“I think so [concern around first-time violence] perhaps shows the unintended but I think expected consequences of some of the important public health measures that have been introduced,” Morgan said.
“We think this provides pretty strong evidence of an impact on intimate partner violence, and really adds to the body of evidence from Australia and now overseas as well.
“But I think it also draws attention to the role of some of these dimensions of economic insecurity as potential contributing factors.”
The survey also found that economic disparity within relationships was associated with intimate partner violence, such as women being the main earners or working while their partner was not.
“We found that when the woman interviewed was the primary income earner, she was significantly more likely to experience all forms of violence for the first time,” Morgan said.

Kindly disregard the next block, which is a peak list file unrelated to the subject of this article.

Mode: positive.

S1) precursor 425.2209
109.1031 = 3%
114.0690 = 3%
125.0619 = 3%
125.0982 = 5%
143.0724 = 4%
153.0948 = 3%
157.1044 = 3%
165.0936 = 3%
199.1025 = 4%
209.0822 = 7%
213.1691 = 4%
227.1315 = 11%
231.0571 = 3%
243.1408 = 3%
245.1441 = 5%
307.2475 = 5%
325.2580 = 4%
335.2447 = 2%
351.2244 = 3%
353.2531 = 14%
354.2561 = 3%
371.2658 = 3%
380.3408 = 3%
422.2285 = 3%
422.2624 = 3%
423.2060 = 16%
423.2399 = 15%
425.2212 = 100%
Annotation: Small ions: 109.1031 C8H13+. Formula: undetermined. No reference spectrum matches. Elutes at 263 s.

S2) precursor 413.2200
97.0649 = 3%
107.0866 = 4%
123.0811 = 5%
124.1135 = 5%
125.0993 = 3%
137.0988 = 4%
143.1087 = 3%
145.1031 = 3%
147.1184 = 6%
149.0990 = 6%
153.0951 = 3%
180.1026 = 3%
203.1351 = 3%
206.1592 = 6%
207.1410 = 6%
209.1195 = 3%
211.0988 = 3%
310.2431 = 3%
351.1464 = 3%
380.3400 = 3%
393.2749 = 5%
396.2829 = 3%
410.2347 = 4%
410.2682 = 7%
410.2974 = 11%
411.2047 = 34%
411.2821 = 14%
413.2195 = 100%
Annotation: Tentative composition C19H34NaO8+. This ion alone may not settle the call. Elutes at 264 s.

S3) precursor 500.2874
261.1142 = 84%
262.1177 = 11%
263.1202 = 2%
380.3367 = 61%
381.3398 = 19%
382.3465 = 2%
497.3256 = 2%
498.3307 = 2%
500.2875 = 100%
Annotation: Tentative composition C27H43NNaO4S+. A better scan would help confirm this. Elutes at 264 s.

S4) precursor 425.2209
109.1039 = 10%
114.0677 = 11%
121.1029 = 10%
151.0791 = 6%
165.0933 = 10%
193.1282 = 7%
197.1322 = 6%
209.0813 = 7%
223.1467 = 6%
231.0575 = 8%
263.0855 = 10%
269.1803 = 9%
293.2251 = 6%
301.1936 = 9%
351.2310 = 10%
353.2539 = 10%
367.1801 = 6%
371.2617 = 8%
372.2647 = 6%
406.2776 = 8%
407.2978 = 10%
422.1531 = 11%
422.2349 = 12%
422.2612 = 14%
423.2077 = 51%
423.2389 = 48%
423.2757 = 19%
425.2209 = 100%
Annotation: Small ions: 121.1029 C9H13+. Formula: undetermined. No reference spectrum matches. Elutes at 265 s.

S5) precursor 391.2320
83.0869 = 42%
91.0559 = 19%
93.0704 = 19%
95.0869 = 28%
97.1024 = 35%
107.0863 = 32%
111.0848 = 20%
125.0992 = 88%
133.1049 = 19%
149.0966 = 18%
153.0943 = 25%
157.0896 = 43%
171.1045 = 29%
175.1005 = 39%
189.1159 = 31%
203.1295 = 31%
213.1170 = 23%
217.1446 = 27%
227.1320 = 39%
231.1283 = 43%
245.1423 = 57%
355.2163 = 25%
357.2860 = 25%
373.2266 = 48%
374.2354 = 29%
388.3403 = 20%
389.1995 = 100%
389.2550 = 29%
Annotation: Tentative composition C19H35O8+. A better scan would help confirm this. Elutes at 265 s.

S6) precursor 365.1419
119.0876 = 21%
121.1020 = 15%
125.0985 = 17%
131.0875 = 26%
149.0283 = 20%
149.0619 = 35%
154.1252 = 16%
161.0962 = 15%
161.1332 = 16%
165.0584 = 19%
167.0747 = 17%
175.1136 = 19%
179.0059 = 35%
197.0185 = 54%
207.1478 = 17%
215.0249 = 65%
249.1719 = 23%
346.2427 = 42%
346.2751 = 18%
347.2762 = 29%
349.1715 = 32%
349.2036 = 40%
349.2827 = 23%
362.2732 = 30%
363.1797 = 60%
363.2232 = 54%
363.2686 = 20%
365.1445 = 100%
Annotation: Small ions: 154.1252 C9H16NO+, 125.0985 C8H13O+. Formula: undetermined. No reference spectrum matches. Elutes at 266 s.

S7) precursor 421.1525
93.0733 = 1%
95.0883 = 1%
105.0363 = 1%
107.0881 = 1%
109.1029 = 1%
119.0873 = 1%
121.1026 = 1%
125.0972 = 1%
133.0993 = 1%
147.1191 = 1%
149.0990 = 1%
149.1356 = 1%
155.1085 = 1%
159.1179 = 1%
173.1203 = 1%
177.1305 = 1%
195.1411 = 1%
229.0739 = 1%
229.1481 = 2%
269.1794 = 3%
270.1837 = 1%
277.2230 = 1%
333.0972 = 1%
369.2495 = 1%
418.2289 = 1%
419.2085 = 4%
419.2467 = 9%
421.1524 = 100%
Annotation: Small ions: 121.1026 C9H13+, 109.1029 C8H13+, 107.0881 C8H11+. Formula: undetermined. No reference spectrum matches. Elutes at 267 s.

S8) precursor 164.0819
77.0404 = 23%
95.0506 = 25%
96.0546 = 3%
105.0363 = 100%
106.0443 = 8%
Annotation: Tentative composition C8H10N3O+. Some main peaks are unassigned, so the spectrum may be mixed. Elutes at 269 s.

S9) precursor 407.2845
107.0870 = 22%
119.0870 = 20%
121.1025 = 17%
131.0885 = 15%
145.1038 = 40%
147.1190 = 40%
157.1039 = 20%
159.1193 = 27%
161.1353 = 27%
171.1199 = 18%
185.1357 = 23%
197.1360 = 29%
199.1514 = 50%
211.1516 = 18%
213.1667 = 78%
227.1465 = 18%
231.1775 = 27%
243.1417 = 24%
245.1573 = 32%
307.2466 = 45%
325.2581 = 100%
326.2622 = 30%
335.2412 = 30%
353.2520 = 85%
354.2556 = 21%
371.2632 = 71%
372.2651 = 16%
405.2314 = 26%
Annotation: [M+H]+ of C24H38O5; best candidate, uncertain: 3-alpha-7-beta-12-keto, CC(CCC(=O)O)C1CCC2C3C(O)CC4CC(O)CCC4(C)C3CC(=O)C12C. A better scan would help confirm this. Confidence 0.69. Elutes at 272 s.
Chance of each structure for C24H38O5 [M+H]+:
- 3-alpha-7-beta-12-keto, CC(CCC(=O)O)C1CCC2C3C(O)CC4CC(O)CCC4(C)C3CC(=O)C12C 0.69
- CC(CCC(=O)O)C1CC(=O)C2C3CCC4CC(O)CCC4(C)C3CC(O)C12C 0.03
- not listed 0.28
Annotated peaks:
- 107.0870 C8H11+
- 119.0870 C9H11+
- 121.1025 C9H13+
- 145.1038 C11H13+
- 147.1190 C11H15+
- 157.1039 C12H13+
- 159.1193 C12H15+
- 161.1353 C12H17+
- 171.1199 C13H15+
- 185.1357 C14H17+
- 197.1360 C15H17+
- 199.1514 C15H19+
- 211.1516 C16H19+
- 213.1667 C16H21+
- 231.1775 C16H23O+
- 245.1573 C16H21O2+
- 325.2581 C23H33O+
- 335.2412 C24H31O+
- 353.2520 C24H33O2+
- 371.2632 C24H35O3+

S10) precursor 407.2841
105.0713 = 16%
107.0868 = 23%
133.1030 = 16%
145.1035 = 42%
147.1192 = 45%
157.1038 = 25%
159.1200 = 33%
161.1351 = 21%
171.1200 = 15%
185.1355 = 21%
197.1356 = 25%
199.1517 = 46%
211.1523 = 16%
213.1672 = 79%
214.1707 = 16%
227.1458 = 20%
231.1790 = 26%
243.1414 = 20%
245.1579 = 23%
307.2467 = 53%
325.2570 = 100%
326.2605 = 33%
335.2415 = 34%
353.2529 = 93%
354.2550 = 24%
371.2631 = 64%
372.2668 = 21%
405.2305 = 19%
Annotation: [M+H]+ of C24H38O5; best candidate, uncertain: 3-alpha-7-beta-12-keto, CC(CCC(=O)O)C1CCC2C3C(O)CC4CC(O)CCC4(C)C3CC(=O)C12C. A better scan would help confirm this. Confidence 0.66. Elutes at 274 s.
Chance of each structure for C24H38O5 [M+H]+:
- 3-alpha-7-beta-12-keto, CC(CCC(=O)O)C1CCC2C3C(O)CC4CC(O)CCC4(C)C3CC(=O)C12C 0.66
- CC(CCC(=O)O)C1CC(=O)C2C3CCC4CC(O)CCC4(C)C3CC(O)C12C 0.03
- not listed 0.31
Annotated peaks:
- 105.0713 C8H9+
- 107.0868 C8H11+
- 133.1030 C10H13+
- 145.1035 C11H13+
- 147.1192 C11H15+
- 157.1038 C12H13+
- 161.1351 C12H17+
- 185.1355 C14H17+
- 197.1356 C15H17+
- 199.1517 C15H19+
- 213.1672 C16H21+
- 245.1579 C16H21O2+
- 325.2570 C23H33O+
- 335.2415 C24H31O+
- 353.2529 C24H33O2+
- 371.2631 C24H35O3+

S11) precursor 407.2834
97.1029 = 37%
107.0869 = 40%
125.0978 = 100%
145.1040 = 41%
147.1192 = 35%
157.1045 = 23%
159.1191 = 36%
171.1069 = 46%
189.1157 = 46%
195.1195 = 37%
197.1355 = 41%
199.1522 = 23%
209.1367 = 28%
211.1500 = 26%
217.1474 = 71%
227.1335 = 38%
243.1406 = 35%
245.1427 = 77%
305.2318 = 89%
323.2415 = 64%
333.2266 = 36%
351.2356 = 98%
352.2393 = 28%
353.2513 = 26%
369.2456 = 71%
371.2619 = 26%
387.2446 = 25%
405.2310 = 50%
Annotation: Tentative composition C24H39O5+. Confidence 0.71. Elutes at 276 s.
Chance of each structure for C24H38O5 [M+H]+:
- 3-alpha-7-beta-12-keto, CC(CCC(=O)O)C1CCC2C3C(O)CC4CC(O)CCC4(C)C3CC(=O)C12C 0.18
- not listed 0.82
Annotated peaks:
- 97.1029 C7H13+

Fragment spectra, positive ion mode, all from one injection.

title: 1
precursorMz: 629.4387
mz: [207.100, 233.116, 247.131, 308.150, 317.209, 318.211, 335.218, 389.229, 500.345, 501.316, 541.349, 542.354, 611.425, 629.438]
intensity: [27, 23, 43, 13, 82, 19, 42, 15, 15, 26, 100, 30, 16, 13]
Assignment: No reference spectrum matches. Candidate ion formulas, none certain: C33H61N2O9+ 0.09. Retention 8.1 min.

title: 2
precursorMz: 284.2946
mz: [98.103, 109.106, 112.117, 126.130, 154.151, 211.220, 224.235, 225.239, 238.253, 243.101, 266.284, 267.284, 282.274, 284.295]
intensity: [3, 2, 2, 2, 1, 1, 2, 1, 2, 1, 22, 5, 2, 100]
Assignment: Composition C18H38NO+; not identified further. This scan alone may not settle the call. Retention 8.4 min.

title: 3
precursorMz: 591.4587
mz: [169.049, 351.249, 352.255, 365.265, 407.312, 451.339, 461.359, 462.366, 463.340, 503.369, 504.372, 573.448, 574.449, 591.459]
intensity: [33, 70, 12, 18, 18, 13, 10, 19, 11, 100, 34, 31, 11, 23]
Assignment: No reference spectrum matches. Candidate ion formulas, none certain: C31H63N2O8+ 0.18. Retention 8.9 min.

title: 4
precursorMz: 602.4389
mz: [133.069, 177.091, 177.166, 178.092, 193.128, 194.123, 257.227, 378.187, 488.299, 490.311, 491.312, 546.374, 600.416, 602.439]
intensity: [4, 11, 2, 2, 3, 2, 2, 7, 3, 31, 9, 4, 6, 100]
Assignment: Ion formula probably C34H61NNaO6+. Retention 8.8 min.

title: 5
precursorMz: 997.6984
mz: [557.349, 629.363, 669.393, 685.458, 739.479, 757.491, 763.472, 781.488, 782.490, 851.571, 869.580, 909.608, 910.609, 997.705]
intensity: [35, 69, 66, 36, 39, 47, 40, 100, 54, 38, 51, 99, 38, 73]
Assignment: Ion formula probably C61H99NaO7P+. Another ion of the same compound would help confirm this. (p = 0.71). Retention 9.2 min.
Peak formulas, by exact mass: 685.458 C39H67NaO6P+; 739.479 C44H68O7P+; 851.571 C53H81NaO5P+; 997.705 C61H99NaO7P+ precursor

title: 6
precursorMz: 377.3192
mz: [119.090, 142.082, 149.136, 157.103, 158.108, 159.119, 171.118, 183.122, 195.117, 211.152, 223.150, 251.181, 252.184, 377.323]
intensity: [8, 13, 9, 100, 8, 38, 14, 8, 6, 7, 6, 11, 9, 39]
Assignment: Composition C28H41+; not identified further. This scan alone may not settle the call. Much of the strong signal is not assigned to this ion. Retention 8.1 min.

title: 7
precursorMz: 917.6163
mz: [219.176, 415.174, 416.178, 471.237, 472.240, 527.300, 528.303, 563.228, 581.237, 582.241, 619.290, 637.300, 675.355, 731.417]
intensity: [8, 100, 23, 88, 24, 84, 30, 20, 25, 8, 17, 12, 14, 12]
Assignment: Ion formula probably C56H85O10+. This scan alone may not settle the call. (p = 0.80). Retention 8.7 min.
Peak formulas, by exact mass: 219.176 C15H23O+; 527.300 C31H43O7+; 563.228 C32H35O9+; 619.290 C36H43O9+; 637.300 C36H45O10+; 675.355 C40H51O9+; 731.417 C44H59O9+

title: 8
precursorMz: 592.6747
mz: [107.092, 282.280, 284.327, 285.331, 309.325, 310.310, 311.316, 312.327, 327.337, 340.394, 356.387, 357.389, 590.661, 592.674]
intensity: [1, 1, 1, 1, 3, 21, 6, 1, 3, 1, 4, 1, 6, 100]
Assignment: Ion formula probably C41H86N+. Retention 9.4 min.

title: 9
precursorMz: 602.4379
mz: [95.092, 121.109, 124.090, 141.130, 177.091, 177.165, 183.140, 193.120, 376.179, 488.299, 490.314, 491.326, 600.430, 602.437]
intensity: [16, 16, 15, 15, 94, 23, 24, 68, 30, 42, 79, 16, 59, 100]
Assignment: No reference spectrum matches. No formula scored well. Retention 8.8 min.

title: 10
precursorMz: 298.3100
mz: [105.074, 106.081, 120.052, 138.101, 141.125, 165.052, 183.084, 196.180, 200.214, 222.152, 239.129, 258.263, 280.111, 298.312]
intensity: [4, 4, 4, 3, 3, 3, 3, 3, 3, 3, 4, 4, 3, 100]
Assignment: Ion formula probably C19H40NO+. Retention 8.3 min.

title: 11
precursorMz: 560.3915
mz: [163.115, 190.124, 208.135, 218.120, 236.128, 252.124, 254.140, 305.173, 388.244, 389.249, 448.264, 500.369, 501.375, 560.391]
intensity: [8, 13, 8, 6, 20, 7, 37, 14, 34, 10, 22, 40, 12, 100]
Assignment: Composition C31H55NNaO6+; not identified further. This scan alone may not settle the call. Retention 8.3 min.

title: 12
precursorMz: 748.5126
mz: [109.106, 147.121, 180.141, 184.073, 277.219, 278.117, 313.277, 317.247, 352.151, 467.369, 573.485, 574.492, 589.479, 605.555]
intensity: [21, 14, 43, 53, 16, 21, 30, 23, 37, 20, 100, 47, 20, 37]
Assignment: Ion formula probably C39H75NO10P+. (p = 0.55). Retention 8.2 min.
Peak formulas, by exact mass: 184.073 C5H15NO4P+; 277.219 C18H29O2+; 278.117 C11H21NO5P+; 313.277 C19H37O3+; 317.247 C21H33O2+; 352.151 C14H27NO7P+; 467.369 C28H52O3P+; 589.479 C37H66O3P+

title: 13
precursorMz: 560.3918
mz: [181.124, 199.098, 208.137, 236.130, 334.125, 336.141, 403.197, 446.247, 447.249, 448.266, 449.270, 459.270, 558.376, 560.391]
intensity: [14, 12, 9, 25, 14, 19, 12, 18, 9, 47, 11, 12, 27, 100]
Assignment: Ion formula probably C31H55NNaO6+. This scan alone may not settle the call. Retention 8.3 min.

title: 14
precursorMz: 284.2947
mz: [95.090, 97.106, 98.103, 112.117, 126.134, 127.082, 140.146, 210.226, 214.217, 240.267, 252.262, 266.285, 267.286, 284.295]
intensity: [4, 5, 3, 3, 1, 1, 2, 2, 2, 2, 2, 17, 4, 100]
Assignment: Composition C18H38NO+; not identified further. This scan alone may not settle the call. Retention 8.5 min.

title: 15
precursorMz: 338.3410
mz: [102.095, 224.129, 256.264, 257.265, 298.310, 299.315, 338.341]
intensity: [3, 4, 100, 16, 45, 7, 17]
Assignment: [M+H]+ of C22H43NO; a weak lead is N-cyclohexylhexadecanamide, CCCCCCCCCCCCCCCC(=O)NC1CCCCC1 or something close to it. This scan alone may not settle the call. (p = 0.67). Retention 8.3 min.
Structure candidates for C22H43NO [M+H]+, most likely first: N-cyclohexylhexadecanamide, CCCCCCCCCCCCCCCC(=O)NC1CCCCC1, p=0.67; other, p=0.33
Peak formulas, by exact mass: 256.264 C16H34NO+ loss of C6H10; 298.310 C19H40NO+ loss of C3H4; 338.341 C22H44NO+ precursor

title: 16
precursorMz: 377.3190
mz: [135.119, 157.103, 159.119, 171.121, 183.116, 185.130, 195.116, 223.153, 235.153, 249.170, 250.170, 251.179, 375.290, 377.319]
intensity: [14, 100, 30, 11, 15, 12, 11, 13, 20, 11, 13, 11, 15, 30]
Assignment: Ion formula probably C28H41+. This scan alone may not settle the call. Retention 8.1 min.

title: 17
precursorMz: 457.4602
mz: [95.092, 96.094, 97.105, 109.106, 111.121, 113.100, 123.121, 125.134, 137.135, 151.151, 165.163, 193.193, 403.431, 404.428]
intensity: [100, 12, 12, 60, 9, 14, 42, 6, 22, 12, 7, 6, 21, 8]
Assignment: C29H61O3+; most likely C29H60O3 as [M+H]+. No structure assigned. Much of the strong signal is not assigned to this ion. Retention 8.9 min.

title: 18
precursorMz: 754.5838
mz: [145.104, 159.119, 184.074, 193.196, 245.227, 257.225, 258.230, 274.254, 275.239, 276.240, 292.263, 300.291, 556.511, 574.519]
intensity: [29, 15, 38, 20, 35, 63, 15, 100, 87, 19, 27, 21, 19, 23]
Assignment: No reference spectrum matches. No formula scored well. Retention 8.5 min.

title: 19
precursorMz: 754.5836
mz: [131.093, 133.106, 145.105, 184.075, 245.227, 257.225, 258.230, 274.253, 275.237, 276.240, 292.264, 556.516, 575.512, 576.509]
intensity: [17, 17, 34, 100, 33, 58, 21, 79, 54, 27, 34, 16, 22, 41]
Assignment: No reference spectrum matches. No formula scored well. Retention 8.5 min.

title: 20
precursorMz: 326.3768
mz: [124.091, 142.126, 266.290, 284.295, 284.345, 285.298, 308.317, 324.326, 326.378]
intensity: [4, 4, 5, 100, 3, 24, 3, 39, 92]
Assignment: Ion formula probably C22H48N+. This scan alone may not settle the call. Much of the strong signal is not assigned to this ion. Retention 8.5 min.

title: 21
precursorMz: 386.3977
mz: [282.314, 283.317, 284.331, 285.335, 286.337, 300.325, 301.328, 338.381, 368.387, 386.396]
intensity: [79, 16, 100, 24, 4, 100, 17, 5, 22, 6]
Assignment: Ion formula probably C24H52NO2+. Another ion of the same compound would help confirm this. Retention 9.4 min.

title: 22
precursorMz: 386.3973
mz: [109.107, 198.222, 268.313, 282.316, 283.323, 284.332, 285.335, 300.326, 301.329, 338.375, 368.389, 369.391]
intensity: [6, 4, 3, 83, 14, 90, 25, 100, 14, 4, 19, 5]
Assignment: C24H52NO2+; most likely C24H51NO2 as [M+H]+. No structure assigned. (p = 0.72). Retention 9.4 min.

“It really shines a light on not only the role of economic insecurity, but also harmful attitudes and the potential role of gender norms around who should be making money in a relationship and what implications that might have on violence. “
“Not just an economical solution”
The report says the research has reinforced the need to focus on women’s economic security to improve their security – both during the pandemic and beyond.
But it says programs focused solely on improving women’s economic status may not mitigate the risk of violence in all circumstances.
“Efforts to improve women’s economic security must therefore be supported by strategies to challenge these harmful attitudes and dismantle the systems that enable them,” the report says.